Accounting for New Capital

Every time a business receives money for its products, there is a profit or a loss, and the amount varies with each sale. Knowing each sale's exact profit or loss is difficult, so profit and loss are calculated periodically. Earnings on Capital are calculated and distributed as dividends to the business owners.

Equity Capital is expensive to operate, and Capital exits the Community.

All the profit and all the new Capital goes to investors, but is it fair? Shouldn’t some go to the buyers and workers because the investors keep all the old shares on which they can generate more profits? Workers have contributed their labour, and buyers have contributed the cash, yet the owners get all the new value, keep the old and take the cash profits.

Community Capital addresses the issue by having the Community of buyers, investors and workers as collective owners. On each sale, the investors agree to sell an estimate of new Capital to the buyers or workers. There is no change to investor income, but there is an agreed sale of a share of ownership.

Community Capital retains Capital and automatically sells investors' Capital.

A Community of buyers, workers and investors agree on how to distribute profits and new Capital. They agree to periodically adjust prices and Capital value to maintain the profits. The communities are relatively small, and people can move between similar communities for little or no cost. The Communities get economies of scale by using similar processes and sharing knowledge.

Community Capital costs much less to operate than ownership or Equity Capital and hence generates more profit for a given output. The extra profit comes from removing the need for Capital markets, the cost of stagnating or uninvested Capital, the cost of renting money to transfer Capital, and economies of scale with easy distribution of innovations.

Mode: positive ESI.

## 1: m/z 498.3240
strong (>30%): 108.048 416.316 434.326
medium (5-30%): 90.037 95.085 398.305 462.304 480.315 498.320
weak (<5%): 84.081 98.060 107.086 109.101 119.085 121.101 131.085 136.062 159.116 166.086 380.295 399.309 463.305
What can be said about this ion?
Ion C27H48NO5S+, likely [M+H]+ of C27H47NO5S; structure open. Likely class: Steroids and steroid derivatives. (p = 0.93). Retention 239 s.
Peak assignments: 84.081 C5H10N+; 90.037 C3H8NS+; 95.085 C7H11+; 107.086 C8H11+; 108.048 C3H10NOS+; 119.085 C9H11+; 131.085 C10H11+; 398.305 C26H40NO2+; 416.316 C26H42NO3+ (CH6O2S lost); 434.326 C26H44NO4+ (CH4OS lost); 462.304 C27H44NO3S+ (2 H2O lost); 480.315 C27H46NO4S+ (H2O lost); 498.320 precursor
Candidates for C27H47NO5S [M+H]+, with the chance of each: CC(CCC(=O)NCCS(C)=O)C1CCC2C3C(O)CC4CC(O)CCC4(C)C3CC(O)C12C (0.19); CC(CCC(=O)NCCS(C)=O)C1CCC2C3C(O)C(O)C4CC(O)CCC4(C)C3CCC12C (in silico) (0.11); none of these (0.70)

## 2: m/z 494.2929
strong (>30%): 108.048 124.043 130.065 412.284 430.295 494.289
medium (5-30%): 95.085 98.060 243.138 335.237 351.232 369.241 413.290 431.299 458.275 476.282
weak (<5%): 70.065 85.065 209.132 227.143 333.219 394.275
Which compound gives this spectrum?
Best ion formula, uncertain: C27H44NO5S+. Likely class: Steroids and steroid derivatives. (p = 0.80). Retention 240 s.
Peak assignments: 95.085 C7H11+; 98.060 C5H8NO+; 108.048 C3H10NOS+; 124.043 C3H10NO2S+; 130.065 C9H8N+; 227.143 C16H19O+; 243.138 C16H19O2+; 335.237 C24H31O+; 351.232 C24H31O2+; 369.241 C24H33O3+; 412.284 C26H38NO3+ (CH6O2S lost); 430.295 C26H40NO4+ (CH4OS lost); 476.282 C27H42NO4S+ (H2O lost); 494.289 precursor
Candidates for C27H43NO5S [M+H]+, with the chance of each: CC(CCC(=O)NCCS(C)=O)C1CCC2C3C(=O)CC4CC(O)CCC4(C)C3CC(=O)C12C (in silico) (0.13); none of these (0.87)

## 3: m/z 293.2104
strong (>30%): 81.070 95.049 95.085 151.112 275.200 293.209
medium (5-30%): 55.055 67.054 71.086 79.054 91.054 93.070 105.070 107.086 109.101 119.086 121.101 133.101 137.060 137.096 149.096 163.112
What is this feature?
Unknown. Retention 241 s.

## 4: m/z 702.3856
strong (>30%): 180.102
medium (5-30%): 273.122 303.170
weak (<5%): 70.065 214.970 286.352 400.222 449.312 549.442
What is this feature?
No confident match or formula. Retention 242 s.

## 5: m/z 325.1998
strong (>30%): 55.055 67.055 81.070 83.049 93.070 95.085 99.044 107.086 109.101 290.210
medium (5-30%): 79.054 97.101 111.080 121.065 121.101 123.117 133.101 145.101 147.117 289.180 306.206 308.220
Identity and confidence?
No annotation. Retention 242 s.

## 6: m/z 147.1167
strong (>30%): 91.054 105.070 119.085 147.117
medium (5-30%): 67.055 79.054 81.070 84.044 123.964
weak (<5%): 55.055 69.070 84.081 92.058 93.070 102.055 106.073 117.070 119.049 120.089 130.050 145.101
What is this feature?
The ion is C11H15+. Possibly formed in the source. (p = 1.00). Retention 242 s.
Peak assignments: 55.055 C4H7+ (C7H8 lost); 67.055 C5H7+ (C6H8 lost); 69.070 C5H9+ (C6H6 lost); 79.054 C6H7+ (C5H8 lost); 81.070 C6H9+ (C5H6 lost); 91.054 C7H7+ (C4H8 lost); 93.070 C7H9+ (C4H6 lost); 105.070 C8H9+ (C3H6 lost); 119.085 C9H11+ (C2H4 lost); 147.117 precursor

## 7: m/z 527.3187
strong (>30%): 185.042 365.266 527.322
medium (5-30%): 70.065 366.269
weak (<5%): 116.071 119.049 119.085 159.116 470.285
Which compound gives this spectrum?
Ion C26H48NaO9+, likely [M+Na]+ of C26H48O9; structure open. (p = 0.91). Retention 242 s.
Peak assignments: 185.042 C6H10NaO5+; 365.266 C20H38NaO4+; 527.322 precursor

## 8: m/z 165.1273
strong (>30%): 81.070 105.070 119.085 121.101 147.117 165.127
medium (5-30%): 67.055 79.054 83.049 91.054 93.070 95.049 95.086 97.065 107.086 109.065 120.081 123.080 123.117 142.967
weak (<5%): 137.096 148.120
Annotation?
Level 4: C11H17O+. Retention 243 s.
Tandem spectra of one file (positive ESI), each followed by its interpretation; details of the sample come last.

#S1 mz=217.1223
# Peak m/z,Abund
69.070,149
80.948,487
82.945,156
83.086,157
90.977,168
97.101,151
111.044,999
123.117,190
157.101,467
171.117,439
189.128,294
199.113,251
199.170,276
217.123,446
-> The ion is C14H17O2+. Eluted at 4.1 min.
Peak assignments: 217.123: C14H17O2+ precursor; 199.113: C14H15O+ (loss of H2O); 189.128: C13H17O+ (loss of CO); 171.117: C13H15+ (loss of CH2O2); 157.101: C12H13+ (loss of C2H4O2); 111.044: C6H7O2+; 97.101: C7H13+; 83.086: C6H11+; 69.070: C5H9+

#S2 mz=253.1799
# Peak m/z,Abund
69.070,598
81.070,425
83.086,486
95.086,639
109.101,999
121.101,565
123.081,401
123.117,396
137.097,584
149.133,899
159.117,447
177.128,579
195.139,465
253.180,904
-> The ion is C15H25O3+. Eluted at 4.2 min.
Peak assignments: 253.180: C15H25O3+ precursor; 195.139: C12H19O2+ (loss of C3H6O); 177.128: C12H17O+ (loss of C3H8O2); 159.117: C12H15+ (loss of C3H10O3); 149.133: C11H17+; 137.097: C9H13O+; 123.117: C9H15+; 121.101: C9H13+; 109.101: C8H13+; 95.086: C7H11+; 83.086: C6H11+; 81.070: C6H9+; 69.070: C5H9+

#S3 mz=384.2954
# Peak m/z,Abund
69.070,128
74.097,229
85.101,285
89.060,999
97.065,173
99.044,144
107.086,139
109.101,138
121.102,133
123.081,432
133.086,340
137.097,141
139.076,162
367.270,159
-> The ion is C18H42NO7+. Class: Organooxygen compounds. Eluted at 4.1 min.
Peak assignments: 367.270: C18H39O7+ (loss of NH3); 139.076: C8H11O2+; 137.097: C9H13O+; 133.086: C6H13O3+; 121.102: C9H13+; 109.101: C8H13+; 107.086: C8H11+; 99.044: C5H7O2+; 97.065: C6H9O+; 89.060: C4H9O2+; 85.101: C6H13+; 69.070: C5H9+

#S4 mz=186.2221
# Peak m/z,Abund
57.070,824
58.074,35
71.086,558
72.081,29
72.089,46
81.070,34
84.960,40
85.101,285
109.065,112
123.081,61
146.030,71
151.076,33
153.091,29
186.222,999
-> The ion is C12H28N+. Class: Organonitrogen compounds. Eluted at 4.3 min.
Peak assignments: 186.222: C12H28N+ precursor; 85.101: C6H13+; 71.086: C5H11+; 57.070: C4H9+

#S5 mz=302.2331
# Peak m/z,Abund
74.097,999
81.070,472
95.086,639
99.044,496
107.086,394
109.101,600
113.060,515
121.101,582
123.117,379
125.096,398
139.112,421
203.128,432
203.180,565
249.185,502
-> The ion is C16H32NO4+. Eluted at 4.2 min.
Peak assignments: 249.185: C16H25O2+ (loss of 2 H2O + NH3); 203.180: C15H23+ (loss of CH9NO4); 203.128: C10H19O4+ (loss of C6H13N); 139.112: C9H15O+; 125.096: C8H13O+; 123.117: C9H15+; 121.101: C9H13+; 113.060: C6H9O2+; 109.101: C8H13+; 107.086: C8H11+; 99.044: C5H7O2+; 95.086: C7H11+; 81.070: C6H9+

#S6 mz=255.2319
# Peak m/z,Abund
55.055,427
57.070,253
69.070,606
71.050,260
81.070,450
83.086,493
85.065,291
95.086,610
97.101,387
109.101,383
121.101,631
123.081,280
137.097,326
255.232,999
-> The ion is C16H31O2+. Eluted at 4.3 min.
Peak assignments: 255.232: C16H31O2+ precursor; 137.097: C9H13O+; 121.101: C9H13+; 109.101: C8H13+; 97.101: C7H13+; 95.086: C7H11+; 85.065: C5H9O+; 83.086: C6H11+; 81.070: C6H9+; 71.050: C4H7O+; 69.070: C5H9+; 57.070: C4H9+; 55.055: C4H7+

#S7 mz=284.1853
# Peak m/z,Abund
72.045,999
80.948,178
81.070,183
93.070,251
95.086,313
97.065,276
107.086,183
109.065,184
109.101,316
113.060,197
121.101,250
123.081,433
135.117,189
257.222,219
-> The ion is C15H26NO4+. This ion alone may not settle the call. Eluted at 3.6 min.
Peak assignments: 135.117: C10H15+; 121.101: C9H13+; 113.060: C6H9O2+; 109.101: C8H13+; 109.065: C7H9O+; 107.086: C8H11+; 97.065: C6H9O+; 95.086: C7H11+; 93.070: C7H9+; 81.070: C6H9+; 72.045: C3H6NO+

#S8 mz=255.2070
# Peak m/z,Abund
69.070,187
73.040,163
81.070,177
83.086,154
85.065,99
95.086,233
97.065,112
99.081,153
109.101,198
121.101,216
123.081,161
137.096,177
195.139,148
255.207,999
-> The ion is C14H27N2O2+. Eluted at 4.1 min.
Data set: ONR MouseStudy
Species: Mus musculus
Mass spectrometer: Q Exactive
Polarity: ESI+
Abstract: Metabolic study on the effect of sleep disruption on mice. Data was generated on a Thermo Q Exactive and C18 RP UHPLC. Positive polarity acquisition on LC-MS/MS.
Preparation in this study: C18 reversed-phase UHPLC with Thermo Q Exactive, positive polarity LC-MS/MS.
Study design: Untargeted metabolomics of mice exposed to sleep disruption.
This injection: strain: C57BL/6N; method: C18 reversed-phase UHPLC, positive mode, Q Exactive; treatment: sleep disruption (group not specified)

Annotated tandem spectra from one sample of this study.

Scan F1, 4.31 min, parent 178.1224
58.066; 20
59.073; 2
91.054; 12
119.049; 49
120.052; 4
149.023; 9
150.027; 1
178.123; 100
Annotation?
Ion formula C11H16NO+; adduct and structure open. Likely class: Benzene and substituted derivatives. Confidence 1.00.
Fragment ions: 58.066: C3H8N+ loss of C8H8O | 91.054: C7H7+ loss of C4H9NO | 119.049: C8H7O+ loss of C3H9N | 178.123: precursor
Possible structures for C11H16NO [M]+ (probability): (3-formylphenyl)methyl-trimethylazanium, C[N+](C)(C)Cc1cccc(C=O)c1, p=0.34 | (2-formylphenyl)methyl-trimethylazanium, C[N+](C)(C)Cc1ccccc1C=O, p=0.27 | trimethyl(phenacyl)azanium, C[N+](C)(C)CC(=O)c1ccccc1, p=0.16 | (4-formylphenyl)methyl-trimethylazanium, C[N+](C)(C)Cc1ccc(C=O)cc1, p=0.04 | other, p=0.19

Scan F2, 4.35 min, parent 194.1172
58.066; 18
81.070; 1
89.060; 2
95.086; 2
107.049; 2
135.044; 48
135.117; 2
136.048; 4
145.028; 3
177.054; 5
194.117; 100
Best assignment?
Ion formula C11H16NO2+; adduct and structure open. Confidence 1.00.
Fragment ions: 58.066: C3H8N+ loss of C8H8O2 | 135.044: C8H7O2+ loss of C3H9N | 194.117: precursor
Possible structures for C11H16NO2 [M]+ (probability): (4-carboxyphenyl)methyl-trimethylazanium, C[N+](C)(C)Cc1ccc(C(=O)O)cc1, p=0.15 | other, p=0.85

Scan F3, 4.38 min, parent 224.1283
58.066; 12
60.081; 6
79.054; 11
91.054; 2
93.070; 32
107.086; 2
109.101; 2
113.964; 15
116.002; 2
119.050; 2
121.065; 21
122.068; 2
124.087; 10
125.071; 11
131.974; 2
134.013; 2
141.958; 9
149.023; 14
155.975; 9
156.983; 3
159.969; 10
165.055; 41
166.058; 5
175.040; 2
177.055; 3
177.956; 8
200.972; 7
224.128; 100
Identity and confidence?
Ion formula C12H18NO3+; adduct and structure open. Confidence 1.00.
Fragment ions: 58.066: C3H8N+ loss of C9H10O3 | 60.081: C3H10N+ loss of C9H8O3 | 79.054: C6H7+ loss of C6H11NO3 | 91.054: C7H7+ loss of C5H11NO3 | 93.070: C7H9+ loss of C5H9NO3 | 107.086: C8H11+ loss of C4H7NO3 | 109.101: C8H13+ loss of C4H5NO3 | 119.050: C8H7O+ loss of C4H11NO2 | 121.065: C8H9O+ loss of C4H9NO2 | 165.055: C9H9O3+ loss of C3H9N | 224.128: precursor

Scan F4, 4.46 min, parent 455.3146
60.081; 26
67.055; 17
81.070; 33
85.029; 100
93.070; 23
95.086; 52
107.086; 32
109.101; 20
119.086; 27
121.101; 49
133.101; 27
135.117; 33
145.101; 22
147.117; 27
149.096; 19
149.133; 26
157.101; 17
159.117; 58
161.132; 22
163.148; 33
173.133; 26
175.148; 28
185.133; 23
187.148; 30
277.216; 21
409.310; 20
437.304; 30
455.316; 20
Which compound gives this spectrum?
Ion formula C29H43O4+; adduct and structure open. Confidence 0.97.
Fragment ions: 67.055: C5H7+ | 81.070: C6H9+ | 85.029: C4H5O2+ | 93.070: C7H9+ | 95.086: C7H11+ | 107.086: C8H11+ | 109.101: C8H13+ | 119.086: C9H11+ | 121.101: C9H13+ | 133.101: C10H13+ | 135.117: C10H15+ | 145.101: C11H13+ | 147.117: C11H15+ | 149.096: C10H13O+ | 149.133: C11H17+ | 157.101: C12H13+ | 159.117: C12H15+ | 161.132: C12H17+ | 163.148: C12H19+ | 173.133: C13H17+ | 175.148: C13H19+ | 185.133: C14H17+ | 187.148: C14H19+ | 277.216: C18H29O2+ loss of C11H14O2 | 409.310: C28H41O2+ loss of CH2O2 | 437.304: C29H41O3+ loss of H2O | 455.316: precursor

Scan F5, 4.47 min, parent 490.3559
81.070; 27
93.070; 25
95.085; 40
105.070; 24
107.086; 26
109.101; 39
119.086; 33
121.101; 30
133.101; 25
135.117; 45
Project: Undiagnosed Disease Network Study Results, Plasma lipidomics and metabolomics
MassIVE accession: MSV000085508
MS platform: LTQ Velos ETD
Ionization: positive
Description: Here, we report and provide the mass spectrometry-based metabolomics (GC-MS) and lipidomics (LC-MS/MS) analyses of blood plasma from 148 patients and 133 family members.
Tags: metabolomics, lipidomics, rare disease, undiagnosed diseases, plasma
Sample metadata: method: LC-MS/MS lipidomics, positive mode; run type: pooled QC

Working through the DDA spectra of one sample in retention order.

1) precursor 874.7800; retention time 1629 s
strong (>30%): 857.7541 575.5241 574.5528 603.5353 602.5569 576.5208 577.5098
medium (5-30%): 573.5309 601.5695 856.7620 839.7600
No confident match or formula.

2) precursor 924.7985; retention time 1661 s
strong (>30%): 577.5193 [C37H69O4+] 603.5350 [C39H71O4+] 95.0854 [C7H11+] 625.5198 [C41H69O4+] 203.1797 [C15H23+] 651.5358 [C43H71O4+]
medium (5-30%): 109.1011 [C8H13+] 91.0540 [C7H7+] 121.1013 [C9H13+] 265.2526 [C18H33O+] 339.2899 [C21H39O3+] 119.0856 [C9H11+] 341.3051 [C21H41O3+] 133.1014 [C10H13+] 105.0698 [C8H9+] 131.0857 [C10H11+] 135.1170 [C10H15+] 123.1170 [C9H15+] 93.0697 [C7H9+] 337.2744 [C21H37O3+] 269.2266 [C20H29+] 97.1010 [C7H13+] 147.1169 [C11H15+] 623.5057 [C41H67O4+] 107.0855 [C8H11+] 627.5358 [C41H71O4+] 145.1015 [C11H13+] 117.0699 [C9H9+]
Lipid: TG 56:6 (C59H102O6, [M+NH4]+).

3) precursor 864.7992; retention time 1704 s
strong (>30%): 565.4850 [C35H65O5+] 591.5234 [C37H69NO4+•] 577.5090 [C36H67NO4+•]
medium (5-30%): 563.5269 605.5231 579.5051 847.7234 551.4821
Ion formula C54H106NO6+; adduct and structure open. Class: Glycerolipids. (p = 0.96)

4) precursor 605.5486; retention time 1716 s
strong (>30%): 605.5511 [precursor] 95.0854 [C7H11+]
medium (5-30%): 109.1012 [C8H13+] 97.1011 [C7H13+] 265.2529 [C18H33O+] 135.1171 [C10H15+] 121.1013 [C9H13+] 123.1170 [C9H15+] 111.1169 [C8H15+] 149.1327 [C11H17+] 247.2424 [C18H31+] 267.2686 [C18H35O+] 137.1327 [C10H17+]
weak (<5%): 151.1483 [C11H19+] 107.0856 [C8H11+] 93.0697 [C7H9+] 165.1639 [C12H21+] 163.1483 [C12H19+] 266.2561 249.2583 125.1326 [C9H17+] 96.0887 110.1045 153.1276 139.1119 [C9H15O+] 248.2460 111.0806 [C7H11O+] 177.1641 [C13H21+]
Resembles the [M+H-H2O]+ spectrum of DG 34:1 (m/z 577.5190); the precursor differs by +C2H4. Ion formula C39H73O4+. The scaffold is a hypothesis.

Community Capital is a more efficient way to distribute Capital than Equity Capital and will outcompete and replace it. Doing so will voluntarily change the economy of a community that adopts it into a sharing, circular and sustainable economy.

The Emergent Properties of Community Capital

Community Capital removes the need for Capital Markets as they currently exist. Instead of a market, the buyer buys directly from organisations offering Capital. There is no need for market makers as the price and returns on Capital for the business are fixed. Buyers receive the same return under the same conditions. The savings from fixing Capital prices and no Capital markets are at least half the asset's value. The savings are shared between buyers and sellers.

Product markets still exist, with the benefits of free market competition that encourages innovation.

Community Capital builds Public Capital as it localises Capital, and particularly in cities, it reduces the opportunities for fraud and exploitation of others. Companies and individuals have mutual ownership, building strong bonds of mutual dependence. This applies to all organisations, including countries.

Everyone becomes an investor and receives a continuous stream of income or products from their investment that is more than double the return of existing financial industry offerings.

Every buyer has reserves of Capital they can use to even out changes in income.

Workers build Capital in their skills, and they can collectively negotiate their salaries and work across employers with all the benefits of full-time employment.

Governments that issue currencies reduce their need to tax and more functions are handed over to state and local governments.

Finally and most importantly, we move from an economy that makes profits by increasing sales to an economy that makes profits by reducing and keeping costs down through less consumption of nature's assets.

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Kevin Cox

Kevin works on giving individuals control over their online information - particularly their financial information with local communities.